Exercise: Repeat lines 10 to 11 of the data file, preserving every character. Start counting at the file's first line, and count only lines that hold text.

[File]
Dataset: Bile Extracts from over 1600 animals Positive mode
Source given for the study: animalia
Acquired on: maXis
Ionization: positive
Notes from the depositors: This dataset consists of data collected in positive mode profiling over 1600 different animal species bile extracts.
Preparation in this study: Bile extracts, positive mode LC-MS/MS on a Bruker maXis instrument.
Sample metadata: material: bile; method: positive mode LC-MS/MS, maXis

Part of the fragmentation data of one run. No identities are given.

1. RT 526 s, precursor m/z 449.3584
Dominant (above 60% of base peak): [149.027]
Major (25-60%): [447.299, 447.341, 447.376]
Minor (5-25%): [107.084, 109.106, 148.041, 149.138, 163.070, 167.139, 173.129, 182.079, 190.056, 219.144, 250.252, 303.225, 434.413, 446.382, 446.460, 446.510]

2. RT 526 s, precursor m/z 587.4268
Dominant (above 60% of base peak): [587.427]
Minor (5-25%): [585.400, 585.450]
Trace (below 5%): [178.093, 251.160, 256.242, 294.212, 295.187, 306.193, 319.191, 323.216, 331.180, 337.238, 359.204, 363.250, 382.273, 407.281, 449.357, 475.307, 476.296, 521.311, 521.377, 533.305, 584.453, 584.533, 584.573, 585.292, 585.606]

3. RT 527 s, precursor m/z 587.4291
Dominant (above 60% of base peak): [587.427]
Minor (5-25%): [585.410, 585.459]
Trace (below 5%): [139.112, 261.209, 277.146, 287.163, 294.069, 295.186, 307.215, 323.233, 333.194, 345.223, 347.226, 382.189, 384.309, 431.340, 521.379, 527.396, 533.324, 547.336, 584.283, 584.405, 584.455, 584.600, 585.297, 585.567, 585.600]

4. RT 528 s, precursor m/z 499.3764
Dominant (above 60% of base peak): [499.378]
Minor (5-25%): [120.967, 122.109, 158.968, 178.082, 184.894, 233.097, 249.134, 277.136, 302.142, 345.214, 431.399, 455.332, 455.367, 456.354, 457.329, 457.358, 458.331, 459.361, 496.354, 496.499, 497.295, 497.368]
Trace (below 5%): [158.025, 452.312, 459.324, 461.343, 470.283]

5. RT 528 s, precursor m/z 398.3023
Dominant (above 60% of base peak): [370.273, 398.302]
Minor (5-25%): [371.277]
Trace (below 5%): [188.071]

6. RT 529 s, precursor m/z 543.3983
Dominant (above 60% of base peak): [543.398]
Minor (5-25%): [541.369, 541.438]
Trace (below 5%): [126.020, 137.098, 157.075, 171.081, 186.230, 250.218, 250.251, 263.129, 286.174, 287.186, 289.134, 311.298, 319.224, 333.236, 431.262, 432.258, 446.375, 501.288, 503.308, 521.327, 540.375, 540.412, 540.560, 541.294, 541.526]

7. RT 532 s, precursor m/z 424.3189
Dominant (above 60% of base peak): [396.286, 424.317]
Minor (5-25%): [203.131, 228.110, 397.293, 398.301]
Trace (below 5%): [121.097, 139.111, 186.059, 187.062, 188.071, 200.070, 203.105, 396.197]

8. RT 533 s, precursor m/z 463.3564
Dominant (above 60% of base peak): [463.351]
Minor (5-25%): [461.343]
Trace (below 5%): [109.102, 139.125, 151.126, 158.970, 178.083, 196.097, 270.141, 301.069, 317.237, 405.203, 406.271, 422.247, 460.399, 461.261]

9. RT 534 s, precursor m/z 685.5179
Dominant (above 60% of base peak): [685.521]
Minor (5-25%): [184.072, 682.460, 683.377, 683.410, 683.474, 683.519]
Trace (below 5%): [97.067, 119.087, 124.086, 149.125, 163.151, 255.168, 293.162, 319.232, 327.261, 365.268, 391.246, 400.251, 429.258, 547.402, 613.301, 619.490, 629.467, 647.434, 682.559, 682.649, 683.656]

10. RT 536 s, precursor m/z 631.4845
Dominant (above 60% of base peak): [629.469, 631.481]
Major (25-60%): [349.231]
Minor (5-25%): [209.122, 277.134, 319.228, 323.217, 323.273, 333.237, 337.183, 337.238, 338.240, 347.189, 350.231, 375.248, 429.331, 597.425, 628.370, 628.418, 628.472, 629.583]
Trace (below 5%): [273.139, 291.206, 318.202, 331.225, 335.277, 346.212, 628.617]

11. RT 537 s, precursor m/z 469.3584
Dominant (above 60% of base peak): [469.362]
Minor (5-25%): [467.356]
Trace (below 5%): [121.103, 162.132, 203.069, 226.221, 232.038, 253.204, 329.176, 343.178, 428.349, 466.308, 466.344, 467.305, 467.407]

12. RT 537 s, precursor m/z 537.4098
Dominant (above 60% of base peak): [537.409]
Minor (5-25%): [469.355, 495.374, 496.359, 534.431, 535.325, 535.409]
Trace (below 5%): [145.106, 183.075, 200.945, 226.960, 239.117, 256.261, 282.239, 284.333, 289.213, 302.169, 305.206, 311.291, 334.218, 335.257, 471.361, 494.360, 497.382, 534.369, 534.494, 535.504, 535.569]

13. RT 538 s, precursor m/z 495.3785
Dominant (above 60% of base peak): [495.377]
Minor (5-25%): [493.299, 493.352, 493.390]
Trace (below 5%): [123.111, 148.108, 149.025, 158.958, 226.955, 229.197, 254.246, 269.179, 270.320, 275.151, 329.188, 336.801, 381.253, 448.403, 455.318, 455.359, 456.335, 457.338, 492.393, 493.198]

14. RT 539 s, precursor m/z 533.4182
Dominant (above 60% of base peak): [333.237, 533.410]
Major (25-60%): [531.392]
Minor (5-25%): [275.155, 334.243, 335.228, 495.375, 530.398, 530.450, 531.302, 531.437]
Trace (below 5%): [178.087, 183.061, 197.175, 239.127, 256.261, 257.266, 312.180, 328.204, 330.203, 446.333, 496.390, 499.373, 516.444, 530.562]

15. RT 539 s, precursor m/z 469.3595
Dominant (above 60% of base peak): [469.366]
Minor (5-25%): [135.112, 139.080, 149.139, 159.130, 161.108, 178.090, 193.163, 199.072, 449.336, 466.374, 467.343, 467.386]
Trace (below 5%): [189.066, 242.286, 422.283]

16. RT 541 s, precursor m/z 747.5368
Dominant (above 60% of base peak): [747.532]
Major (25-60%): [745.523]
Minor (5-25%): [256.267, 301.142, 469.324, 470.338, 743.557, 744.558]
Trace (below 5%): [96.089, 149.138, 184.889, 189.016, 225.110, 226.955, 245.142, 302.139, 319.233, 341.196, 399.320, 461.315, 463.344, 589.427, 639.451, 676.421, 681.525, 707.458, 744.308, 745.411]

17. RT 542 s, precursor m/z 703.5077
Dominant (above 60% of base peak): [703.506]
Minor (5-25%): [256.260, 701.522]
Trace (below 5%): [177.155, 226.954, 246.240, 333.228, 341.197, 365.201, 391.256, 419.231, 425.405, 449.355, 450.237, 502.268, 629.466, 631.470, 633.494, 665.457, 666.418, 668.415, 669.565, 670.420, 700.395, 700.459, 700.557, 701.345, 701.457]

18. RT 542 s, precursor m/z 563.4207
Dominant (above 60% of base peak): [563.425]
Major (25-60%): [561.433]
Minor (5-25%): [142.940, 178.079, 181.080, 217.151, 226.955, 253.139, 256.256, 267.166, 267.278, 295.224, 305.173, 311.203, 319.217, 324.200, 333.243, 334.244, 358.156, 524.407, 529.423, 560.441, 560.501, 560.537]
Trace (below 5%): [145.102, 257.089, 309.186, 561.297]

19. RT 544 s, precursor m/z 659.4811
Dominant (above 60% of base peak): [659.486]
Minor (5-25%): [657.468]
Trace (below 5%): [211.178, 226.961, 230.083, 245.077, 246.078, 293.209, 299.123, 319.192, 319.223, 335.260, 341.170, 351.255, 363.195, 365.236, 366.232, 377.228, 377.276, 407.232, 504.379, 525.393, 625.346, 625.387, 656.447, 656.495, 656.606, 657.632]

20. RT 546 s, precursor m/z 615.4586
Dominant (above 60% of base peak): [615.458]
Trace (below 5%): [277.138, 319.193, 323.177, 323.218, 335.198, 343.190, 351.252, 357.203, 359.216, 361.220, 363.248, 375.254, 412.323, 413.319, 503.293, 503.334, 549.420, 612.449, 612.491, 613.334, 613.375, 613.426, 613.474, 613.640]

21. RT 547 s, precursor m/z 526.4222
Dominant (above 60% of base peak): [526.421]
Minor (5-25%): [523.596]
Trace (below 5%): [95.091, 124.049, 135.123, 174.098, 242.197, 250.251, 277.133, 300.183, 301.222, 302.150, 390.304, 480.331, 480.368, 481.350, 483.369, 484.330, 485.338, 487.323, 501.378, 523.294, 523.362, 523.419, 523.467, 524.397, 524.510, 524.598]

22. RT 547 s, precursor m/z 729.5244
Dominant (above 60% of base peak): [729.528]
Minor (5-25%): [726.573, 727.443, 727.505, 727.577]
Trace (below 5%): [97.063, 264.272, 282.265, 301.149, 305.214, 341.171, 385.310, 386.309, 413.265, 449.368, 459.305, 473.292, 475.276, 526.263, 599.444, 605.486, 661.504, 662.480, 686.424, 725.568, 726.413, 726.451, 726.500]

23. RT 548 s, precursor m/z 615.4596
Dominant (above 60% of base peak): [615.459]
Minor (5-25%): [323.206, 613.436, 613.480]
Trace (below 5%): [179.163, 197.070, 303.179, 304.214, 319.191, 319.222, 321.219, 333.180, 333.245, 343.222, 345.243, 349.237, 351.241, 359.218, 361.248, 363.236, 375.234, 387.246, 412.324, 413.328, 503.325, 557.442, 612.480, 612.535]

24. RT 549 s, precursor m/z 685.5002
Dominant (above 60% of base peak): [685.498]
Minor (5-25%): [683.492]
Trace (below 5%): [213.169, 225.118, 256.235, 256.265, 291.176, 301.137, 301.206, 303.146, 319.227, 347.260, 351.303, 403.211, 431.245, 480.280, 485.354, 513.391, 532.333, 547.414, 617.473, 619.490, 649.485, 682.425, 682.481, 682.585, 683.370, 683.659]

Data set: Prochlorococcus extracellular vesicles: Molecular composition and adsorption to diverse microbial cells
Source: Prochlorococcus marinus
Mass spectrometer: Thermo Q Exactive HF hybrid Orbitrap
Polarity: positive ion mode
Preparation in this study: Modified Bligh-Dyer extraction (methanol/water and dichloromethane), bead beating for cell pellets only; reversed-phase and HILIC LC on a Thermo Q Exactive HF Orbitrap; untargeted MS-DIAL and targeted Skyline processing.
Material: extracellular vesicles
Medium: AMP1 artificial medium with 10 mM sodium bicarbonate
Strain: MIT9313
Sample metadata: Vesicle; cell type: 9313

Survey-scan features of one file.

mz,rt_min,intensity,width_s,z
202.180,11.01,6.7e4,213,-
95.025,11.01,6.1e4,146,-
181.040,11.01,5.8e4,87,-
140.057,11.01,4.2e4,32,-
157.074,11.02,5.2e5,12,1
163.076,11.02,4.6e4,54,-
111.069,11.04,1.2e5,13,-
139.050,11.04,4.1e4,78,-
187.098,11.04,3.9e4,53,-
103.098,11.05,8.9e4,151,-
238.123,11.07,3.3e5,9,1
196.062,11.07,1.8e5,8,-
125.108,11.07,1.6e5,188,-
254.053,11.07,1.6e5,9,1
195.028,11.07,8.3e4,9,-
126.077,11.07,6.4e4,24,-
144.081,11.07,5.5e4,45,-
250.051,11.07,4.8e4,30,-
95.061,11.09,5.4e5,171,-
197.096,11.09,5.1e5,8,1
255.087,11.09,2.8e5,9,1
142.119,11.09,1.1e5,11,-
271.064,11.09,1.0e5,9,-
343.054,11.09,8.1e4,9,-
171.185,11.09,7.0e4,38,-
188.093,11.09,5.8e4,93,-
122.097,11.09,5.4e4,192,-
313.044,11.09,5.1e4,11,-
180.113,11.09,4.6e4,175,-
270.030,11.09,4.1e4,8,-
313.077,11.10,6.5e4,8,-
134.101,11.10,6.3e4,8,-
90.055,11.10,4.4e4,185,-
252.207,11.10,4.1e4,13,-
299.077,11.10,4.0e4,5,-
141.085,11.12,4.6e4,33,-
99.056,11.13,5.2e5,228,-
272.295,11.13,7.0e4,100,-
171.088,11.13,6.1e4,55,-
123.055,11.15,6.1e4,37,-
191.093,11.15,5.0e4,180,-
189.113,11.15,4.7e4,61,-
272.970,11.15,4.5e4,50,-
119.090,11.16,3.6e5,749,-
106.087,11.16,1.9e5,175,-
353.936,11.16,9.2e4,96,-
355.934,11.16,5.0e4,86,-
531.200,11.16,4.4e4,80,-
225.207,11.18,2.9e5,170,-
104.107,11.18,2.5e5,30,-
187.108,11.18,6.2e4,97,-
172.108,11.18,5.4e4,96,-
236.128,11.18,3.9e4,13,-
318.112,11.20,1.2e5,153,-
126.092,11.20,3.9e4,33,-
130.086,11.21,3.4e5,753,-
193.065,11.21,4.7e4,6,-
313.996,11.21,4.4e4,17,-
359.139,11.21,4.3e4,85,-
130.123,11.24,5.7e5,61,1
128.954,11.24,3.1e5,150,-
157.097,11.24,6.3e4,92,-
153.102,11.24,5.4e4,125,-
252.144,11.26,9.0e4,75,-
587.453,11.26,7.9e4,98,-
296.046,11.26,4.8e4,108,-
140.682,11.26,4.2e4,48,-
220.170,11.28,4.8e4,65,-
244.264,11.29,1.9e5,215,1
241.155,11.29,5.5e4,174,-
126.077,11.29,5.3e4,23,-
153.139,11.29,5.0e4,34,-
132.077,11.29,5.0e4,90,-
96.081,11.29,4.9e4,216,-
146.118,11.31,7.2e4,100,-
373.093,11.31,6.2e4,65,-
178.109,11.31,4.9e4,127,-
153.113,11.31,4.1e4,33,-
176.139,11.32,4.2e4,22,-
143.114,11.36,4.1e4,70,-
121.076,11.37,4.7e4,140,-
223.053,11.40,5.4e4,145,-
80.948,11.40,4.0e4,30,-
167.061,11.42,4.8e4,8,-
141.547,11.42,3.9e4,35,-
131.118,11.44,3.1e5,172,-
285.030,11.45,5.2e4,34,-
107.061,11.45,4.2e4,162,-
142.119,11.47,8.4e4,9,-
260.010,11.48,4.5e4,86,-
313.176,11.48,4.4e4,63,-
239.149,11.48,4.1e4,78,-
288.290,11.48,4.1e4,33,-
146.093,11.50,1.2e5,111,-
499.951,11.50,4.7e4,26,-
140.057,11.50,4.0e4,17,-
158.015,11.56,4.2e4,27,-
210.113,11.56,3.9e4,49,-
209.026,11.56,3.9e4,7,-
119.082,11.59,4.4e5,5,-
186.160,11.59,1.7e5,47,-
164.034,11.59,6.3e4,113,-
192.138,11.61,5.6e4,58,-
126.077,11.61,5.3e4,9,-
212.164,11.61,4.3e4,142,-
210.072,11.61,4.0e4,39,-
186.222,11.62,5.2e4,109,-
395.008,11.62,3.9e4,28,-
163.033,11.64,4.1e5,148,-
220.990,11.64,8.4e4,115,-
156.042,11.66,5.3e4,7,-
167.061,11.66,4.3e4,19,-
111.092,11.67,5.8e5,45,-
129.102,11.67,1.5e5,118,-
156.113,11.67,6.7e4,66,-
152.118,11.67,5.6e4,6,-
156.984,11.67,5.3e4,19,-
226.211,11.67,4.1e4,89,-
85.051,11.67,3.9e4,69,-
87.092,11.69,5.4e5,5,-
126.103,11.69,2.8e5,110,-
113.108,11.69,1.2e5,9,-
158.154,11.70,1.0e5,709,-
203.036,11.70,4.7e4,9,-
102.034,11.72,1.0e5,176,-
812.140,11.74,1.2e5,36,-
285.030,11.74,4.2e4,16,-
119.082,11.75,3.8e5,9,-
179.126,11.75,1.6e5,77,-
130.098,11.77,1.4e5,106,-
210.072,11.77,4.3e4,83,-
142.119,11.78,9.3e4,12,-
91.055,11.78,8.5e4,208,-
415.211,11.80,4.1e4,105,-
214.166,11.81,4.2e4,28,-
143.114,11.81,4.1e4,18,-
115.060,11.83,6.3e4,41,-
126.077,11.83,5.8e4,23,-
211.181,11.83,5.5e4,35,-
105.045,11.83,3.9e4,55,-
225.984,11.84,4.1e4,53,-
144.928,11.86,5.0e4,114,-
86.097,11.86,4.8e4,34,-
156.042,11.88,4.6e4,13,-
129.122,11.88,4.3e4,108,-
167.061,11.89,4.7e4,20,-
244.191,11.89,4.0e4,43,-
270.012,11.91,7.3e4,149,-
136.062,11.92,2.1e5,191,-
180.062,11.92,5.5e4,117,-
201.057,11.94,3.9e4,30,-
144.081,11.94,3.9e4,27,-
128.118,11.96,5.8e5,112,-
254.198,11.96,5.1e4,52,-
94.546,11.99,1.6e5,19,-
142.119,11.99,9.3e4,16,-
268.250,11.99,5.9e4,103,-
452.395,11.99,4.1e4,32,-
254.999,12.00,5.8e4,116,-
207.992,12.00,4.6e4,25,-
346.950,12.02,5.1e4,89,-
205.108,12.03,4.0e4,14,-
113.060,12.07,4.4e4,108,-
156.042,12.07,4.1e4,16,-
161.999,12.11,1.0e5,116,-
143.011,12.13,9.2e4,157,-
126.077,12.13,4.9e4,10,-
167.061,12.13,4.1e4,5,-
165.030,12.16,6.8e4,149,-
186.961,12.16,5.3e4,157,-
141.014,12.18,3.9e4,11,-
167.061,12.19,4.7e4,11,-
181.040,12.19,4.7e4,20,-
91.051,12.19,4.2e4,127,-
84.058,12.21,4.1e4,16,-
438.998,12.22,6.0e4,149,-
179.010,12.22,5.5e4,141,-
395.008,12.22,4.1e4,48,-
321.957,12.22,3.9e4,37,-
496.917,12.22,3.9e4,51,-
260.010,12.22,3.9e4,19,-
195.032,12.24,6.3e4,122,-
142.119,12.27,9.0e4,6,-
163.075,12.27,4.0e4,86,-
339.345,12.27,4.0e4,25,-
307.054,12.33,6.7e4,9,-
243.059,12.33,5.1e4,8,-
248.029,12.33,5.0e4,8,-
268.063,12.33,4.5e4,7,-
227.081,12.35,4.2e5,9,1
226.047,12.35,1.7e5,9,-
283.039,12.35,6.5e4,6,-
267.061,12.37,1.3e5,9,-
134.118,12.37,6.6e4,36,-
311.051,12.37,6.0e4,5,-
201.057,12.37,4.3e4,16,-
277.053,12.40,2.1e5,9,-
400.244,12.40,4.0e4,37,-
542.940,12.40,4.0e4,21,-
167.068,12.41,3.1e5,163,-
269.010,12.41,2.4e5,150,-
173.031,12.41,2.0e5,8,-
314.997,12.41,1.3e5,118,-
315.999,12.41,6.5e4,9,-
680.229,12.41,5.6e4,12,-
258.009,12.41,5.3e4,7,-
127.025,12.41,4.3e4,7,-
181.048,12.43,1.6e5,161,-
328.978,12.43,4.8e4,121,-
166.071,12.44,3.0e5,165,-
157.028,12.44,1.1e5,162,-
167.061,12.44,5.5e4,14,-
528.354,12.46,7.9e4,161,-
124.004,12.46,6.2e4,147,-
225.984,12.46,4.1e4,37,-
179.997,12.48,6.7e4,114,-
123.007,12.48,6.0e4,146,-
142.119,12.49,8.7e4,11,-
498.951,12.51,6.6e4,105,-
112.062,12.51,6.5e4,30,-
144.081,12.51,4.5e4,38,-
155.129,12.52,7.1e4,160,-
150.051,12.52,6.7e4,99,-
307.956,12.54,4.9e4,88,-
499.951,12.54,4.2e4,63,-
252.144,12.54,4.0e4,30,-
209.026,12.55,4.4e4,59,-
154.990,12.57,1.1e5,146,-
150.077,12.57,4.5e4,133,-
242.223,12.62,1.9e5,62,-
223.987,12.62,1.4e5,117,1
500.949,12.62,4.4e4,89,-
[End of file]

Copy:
Dominant (above 60% of base peak): [149.027]
Major (25-60%): [447.299, 447.341, 447.376]